The artist loved the Australian bush, and studied the composition of paintings and techniques used by Australian Impressionist artists from the mid to late 1800’s. Whilst this is not a Conrad Martens (1838) Elizabeth Bay House equivalent, it could be a ‘country’ interpretation of that painting. There is a white dwelling, just off centre, in the middle, upper third of the painting. There is a cropped tree to the left in the foreground, and trees to the right in the central section. However, there is no water in this painting as there is in the aforementioned painting.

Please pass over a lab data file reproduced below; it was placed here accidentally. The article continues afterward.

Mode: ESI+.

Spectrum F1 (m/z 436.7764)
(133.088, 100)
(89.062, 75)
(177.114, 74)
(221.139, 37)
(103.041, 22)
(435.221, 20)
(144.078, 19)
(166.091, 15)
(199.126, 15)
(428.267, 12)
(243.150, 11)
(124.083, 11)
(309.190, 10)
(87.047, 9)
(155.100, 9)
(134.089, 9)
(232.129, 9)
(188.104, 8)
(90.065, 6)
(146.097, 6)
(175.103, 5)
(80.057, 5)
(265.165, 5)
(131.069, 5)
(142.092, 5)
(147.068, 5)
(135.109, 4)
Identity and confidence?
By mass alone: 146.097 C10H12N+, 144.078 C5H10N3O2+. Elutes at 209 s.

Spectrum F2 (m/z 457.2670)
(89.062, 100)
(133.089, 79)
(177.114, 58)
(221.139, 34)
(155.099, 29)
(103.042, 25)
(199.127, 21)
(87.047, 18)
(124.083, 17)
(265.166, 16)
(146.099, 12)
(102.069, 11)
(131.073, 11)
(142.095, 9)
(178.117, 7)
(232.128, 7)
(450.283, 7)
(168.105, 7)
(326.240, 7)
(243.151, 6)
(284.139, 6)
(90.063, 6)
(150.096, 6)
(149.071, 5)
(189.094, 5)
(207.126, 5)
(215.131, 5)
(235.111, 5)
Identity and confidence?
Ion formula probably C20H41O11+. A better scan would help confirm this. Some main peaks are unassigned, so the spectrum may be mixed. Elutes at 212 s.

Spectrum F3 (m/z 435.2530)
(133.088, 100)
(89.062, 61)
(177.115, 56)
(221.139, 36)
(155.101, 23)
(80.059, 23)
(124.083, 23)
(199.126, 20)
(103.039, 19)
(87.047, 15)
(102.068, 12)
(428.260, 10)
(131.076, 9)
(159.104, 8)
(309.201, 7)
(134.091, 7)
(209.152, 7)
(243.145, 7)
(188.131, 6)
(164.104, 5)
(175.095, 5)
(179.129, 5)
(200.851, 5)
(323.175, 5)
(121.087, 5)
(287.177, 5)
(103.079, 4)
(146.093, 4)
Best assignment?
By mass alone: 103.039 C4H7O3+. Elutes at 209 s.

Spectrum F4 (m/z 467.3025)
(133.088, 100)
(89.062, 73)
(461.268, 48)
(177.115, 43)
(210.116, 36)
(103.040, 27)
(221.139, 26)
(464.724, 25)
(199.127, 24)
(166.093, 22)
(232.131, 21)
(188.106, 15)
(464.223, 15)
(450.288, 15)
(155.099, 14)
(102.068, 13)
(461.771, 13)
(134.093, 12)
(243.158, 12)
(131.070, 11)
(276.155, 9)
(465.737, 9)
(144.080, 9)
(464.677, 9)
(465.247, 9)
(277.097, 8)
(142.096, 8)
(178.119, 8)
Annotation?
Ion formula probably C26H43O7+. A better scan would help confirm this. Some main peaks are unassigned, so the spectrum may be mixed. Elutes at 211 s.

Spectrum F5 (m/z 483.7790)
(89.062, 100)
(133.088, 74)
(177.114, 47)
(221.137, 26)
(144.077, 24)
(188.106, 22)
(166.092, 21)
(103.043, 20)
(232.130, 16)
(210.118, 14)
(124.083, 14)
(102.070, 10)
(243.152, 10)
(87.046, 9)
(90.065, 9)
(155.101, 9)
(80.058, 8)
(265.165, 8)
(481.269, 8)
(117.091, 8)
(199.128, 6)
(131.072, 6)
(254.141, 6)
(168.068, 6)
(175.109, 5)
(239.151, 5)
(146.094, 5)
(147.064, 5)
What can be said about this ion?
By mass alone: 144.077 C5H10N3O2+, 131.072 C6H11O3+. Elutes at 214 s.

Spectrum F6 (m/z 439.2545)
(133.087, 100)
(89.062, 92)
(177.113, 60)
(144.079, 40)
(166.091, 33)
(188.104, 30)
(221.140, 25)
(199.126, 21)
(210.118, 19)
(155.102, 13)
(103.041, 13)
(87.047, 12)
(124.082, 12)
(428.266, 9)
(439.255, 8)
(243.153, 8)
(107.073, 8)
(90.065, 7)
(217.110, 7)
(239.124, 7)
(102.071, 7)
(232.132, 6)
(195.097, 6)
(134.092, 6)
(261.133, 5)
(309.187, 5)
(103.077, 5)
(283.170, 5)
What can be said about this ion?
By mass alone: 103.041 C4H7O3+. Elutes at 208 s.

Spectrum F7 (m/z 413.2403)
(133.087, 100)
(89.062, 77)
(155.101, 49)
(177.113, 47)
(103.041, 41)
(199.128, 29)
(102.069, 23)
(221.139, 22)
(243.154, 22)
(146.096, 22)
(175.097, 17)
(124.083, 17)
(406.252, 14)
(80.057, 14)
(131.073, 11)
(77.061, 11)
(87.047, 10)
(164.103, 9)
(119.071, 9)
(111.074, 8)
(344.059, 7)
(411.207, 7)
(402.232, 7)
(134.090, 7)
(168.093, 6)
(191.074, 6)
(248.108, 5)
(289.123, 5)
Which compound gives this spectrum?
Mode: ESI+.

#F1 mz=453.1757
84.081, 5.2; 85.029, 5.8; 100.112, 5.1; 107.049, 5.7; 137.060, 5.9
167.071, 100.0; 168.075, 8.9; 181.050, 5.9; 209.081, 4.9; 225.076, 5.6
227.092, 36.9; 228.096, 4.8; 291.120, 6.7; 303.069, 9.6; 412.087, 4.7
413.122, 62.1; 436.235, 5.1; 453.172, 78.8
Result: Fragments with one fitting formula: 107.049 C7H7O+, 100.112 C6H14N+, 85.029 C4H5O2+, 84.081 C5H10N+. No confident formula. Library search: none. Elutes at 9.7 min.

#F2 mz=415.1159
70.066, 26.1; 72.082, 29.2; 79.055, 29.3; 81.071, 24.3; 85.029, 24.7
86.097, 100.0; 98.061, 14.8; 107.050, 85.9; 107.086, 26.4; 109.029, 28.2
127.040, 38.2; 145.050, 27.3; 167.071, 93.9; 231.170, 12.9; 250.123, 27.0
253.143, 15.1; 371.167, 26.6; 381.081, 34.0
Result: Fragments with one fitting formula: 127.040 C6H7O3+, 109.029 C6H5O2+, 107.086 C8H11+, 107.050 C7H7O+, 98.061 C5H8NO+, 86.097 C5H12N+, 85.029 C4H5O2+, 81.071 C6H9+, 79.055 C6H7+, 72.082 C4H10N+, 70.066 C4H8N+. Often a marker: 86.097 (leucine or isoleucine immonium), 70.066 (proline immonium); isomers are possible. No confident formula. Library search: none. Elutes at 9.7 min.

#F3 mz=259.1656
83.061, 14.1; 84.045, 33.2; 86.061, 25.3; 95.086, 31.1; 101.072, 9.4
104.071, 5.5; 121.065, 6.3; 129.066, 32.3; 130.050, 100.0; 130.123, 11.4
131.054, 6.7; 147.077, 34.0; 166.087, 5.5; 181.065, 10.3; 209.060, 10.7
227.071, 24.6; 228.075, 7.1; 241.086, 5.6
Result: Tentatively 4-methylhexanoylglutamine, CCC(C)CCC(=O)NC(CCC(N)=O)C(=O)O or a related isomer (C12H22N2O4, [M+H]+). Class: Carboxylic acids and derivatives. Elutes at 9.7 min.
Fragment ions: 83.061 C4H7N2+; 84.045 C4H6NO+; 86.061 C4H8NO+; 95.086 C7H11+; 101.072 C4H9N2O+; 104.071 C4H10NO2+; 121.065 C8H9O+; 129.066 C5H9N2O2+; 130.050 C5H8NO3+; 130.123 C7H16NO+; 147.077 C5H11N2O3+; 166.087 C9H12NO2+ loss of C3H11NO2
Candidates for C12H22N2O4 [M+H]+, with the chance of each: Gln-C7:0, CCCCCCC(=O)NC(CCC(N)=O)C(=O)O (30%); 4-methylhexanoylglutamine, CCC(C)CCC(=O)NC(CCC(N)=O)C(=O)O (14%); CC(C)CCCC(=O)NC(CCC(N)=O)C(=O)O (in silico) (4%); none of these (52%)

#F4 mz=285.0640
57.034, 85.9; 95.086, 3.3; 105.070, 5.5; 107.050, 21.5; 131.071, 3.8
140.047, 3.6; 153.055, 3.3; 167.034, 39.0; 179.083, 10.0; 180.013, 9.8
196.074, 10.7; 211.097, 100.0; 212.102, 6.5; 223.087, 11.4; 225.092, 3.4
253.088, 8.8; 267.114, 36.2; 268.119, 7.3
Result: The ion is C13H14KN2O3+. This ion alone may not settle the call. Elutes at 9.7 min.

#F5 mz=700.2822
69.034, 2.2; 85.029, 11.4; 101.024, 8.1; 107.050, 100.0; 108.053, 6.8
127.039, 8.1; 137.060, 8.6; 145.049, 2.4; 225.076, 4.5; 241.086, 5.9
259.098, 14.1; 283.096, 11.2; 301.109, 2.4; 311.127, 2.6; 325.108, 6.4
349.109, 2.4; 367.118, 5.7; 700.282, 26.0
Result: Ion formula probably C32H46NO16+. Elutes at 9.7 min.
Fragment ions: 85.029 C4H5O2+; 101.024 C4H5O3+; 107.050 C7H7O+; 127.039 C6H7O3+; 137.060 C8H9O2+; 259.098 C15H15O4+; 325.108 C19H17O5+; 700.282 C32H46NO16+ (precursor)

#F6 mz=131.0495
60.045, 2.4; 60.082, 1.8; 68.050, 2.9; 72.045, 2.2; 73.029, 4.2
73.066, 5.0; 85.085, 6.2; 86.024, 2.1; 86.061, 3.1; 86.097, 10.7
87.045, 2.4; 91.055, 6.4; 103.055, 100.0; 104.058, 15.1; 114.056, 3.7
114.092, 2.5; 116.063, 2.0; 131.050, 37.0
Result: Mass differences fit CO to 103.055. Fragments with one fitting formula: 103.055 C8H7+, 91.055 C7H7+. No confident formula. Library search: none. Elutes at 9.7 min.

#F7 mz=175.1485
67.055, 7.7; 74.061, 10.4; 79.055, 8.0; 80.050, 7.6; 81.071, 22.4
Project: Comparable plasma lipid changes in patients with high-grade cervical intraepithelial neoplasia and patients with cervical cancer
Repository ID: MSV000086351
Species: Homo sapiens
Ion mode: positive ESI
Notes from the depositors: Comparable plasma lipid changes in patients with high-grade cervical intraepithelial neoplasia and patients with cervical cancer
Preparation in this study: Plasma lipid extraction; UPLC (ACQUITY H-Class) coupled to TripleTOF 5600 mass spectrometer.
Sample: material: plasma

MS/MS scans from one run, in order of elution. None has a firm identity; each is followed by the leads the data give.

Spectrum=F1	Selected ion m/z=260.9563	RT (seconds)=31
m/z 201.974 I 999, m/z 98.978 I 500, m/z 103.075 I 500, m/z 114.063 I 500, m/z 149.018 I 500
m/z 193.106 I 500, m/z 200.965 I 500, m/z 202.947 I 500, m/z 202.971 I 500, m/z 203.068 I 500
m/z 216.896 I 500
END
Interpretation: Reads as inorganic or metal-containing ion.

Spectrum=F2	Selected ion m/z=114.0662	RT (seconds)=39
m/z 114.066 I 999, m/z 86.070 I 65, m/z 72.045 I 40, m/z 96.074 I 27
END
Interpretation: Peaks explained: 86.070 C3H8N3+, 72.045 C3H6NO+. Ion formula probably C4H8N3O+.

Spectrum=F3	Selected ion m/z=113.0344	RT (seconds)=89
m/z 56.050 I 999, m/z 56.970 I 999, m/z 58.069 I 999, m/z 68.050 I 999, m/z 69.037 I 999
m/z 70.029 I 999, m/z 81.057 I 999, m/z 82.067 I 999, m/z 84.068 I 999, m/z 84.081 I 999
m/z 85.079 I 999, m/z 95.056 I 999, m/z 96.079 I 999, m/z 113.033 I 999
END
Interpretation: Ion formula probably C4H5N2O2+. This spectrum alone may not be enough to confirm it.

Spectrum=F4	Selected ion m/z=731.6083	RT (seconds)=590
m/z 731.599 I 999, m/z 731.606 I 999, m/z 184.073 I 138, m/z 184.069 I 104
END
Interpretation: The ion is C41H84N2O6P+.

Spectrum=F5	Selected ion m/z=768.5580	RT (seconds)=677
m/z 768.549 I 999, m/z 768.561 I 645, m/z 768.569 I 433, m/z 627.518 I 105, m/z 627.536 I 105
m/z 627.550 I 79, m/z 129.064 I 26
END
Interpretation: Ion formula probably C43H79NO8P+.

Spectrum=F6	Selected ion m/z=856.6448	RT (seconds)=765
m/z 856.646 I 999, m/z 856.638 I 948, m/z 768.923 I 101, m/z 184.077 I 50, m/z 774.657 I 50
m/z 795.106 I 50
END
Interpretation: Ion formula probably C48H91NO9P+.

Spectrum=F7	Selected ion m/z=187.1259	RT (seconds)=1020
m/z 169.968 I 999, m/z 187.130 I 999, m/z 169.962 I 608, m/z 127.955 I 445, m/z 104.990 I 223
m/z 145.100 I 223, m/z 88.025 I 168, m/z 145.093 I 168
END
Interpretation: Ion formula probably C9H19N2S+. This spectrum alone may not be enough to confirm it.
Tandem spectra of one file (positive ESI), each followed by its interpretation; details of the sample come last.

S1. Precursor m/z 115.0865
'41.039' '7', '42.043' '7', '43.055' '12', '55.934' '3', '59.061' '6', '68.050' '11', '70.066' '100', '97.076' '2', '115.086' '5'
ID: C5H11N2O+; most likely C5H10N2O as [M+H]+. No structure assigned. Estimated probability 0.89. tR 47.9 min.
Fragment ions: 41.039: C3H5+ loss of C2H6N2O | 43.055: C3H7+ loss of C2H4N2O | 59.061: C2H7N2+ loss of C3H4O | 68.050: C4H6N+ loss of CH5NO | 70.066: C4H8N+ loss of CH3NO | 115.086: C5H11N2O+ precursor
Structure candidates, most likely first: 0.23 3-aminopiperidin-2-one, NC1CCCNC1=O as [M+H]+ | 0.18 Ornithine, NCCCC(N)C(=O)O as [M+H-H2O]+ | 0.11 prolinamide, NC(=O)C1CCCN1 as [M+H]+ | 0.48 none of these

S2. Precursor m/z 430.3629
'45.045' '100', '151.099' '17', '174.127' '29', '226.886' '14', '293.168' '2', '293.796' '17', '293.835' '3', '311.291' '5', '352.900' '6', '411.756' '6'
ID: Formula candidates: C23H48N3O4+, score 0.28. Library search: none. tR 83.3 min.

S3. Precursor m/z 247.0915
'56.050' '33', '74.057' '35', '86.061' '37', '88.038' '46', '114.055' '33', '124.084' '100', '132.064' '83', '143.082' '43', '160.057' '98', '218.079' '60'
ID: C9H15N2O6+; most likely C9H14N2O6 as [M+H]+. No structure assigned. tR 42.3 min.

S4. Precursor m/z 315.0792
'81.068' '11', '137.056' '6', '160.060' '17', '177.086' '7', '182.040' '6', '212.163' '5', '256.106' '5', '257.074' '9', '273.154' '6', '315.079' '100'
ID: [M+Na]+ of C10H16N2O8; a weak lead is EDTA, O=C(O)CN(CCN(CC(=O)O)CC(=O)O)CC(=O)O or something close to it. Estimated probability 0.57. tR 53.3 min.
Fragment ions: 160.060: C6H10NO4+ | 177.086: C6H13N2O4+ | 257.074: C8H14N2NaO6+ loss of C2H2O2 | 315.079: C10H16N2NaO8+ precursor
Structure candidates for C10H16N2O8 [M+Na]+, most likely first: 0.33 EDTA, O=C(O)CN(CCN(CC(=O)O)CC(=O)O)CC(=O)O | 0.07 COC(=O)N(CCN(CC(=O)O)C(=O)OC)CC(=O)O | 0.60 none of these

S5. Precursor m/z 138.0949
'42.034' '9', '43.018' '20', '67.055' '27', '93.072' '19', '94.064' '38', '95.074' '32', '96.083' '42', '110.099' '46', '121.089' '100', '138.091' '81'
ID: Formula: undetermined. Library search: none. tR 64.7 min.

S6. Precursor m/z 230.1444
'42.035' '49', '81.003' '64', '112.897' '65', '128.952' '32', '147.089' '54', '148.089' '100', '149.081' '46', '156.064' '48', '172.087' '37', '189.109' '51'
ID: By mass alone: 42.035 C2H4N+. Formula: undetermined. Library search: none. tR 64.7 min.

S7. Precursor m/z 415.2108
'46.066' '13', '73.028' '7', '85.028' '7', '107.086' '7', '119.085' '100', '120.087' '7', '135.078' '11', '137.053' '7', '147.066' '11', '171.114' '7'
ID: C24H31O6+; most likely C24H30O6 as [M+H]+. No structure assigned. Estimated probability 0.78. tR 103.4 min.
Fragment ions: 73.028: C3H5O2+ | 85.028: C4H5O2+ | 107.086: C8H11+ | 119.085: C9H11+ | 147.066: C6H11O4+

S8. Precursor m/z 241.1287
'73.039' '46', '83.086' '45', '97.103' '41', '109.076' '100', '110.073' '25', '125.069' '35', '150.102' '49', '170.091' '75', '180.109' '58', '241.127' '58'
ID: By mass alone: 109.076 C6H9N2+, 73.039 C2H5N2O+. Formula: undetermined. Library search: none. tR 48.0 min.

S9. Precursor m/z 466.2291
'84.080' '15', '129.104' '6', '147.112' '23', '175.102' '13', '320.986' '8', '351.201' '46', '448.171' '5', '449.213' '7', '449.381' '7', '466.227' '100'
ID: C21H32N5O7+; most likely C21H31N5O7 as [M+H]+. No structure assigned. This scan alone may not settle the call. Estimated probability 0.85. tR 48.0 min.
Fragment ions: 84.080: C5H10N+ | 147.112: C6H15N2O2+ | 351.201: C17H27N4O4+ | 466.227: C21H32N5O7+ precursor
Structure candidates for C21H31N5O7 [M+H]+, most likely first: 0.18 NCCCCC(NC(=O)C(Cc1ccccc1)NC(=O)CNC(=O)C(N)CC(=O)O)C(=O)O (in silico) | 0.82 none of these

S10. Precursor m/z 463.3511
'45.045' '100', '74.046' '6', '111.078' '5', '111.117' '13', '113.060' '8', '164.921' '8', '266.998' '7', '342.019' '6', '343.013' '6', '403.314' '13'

To create a natural, grassy path, the artist used diagonal, swirling, short brush strokes that seem to dance across the bottom two thirds of the canvas. The path leads the viewer’s eye to the white roofed, bush house.
The stippled foreground and the small dabs of paint used for the bushes, are in distinct contrast to the solid, smooth brushstrokes of the upright gums. The inclusion of the tree branch on the left helps frame the painting, and brings the foreground closer. A burnt tree stump seems important and has been positioned carefully on the canvas.
The soft, distant grey tones of the sky are in contrast to the foreground colours, and they give the painting a feeling of distance or aerial perspective.
The mood is one of relaxation. The artist has invited the viewer to take a stroll and visit the white roofed bush hut.
Acrylic on Masonite, date unknown, probably mid-career. (Cleaned and framed. Signature enhanced during restoration.)